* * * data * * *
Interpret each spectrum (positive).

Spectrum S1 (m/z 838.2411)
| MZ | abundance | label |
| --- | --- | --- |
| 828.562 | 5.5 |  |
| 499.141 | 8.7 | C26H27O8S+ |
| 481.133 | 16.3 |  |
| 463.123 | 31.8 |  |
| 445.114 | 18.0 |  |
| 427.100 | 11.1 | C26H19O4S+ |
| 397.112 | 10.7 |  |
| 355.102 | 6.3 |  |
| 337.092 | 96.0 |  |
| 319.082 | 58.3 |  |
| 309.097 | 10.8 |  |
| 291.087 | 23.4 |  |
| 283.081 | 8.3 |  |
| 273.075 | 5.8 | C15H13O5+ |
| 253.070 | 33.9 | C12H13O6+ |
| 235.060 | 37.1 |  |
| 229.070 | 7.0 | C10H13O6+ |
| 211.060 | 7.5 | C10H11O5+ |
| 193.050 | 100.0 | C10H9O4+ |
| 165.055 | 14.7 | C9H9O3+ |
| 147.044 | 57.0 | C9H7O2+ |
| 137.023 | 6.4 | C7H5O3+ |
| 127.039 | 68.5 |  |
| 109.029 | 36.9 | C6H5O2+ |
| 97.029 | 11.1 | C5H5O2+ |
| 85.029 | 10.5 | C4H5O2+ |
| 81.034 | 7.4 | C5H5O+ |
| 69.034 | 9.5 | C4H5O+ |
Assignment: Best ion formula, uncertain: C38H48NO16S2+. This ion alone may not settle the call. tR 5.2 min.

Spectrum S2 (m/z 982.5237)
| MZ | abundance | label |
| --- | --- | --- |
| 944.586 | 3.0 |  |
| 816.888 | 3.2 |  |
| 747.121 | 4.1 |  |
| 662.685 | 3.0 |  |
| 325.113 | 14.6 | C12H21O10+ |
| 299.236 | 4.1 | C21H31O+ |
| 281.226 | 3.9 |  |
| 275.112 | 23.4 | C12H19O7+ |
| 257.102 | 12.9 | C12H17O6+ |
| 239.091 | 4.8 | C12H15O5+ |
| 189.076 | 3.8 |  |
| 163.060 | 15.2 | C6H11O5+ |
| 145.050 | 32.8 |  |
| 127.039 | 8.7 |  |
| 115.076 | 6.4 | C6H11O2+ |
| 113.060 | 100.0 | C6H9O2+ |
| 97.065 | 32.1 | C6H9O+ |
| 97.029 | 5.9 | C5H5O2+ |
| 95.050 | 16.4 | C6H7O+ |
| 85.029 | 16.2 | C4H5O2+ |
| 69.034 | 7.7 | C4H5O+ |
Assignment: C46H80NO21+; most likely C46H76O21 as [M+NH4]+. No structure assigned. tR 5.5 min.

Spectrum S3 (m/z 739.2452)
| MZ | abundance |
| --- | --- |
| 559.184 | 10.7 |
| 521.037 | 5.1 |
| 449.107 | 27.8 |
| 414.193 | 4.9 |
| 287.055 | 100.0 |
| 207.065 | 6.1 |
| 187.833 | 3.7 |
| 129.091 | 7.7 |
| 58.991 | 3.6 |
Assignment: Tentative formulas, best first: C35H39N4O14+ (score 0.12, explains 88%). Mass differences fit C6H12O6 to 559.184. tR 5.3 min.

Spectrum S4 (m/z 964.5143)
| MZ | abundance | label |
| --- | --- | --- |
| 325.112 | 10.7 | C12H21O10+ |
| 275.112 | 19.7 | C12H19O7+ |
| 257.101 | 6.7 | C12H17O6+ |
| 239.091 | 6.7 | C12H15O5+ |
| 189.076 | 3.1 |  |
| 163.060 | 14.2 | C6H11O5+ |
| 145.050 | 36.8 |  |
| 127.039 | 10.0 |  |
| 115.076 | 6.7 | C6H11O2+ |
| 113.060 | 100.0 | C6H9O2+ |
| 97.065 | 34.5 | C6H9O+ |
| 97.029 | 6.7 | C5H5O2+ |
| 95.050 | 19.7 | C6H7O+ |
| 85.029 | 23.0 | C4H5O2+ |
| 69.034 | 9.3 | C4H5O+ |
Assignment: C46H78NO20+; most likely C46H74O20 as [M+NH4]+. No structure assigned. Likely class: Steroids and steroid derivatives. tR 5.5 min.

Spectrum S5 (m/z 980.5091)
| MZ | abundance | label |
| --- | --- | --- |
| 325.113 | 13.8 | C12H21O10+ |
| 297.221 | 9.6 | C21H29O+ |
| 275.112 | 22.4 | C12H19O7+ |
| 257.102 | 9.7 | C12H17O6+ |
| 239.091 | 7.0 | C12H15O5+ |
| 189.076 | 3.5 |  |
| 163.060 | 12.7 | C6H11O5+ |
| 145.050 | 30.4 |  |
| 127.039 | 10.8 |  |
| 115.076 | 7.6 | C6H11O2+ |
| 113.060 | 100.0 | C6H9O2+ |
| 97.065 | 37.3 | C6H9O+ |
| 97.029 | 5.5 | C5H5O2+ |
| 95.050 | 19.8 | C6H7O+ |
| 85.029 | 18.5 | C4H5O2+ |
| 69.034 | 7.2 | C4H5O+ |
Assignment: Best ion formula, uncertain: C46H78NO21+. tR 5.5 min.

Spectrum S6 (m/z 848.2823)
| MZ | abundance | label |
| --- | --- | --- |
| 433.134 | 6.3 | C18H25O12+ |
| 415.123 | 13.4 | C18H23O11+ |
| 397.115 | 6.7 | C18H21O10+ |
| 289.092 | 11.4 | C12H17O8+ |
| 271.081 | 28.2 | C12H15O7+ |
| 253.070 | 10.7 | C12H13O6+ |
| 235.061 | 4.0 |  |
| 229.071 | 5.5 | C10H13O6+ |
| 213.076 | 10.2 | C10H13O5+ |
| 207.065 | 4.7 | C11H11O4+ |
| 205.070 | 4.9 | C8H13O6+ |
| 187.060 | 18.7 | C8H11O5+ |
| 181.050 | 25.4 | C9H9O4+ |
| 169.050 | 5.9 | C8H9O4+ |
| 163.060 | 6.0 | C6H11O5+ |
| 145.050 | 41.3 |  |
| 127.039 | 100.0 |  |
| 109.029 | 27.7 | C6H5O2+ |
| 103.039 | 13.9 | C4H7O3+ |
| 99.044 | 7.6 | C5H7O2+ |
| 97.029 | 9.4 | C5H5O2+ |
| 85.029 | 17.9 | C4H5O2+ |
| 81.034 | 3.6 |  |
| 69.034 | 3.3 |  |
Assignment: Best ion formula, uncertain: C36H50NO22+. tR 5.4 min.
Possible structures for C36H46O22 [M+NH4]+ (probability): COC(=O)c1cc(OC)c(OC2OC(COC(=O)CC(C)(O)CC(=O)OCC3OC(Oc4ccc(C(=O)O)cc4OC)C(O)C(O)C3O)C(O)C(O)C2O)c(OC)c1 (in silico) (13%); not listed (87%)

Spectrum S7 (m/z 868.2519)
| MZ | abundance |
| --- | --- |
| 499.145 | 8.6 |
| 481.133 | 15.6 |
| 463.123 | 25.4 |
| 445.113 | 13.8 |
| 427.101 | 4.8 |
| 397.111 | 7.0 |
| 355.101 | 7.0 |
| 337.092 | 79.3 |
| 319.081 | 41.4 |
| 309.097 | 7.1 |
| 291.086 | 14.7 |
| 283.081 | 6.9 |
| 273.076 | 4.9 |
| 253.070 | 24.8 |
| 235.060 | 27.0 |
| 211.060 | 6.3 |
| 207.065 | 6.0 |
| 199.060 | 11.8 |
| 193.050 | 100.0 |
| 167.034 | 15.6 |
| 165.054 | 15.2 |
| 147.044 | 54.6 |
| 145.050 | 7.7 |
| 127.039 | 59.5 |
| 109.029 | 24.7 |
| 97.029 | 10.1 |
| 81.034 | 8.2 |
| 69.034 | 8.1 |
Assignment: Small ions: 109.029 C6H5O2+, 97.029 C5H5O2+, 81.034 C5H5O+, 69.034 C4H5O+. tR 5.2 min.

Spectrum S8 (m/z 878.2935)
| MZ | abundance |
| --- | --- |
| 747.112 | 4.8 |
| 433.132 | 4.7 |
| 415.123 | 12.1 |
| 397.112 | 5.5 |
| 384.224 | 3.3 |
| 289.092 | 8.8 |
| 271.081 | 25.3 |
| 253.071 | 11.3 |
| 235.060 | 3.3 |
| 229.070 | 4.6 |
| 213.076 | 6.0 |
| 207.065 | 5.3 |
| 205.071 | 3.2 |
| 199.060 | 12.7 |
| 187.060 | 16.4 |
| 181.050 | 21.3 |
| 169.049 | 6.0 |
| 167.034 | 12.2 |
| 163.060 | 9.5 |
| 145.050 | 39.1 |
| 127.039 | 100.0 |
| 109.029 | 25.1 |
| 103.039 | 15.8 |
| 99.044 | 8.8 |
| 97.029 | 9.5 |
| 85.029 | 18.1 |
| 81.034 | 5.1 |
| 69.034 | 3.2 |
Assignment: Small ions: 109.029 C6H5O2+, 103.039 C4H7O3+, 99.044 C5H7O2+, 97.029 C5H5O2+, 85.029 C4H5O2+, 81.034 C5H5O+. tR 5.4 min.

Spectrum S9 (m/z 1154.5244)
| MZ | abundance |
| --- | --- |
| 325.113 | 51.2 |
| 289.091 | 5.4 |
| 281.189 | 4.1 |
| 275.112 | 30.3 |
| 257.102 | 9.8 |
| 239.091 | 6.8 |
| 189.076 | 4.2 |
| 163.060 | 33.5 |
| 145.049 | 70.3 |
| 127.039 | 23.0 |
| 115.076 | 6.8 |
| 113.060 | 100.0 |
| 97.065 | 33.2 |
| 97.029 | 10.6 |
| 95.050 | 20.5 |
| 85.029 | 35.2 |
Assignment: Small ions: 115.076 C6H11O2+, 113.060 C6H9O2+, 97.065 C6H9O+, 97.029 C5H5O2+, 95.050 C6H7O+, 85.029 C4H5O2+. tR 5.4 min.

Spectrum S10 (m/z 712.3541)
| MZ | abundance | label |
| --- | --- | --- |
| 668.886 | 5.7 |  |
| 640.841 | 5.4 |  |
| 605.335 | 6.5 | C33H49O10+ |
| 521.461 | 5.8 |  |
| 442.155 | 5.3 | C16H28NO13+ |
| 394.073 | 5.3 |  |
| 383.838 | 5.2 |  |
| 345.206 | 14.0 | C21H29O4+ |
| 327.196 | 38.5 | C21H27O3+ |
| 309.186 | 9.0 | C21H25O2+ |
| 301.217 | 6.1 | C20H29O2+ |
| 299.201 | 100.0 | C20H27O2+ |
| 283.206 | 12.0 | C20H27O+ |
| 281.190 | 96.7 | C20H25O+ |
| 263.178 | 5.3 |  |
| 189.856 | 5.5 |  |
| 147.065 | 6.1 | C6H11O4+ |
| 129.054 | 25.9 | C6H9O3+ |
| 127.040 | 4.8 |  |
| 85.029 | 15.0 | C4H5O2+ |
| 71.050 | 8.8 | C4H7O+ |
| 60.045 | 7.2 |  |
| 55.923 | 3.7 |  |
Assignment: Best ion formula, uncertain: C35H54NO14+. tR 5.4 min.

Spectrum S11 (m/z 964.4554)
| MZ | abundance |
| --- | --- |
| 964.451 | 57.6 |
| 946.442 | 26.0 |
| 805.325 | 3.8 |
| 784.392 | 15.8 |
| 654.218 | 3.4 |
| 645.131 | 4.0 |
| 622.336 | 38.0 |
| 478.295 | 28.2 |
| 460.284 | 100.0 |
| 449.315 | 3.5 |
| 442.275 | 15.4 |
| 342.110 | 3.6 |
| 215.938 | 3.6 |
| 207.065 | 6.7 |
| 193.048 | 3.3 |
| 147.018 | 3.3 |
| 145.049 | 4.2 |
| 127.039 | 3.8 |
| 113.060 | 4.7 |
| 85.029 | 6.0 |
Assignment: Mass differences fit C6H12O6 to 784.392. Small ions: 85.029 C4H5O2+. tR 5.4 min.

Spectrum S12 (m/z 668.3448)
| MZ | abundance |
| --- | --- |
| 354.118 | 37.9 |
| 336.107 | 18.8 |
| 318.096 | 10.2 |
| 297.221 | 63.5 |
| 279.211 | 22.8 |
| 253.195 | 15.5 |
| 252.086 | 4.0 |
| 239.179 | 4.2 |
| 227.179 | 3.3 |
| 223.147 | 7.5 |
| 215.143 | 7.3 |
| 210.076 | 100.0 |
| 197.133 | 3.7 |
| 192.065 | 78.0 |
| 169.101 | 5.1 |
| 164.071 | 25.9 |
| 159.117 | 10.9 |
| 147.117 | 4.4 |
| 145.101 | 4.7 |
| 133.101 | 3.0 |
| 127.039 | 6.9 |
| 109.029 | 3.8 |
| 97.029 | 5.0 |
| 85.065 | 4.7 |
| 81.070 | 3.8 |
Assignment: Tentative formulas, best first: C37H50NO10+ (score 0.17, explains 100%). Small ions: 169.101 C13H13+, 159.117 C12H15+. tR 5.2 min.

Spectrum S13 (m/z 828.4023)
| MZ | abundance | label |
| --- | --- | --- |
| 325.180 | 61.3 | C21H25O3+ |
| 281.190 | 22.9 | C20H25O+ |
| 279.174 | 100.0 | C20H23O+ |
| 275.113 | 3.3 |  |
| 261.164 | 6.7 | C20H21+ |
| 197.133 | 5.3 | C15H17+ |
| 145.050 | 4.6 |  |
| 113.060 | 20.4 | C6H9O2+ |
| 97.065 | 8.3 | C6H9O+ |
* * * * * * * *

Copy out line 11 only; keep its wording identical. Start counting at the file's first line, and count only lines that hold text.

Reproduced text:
| 397.112 | 10.7 |  |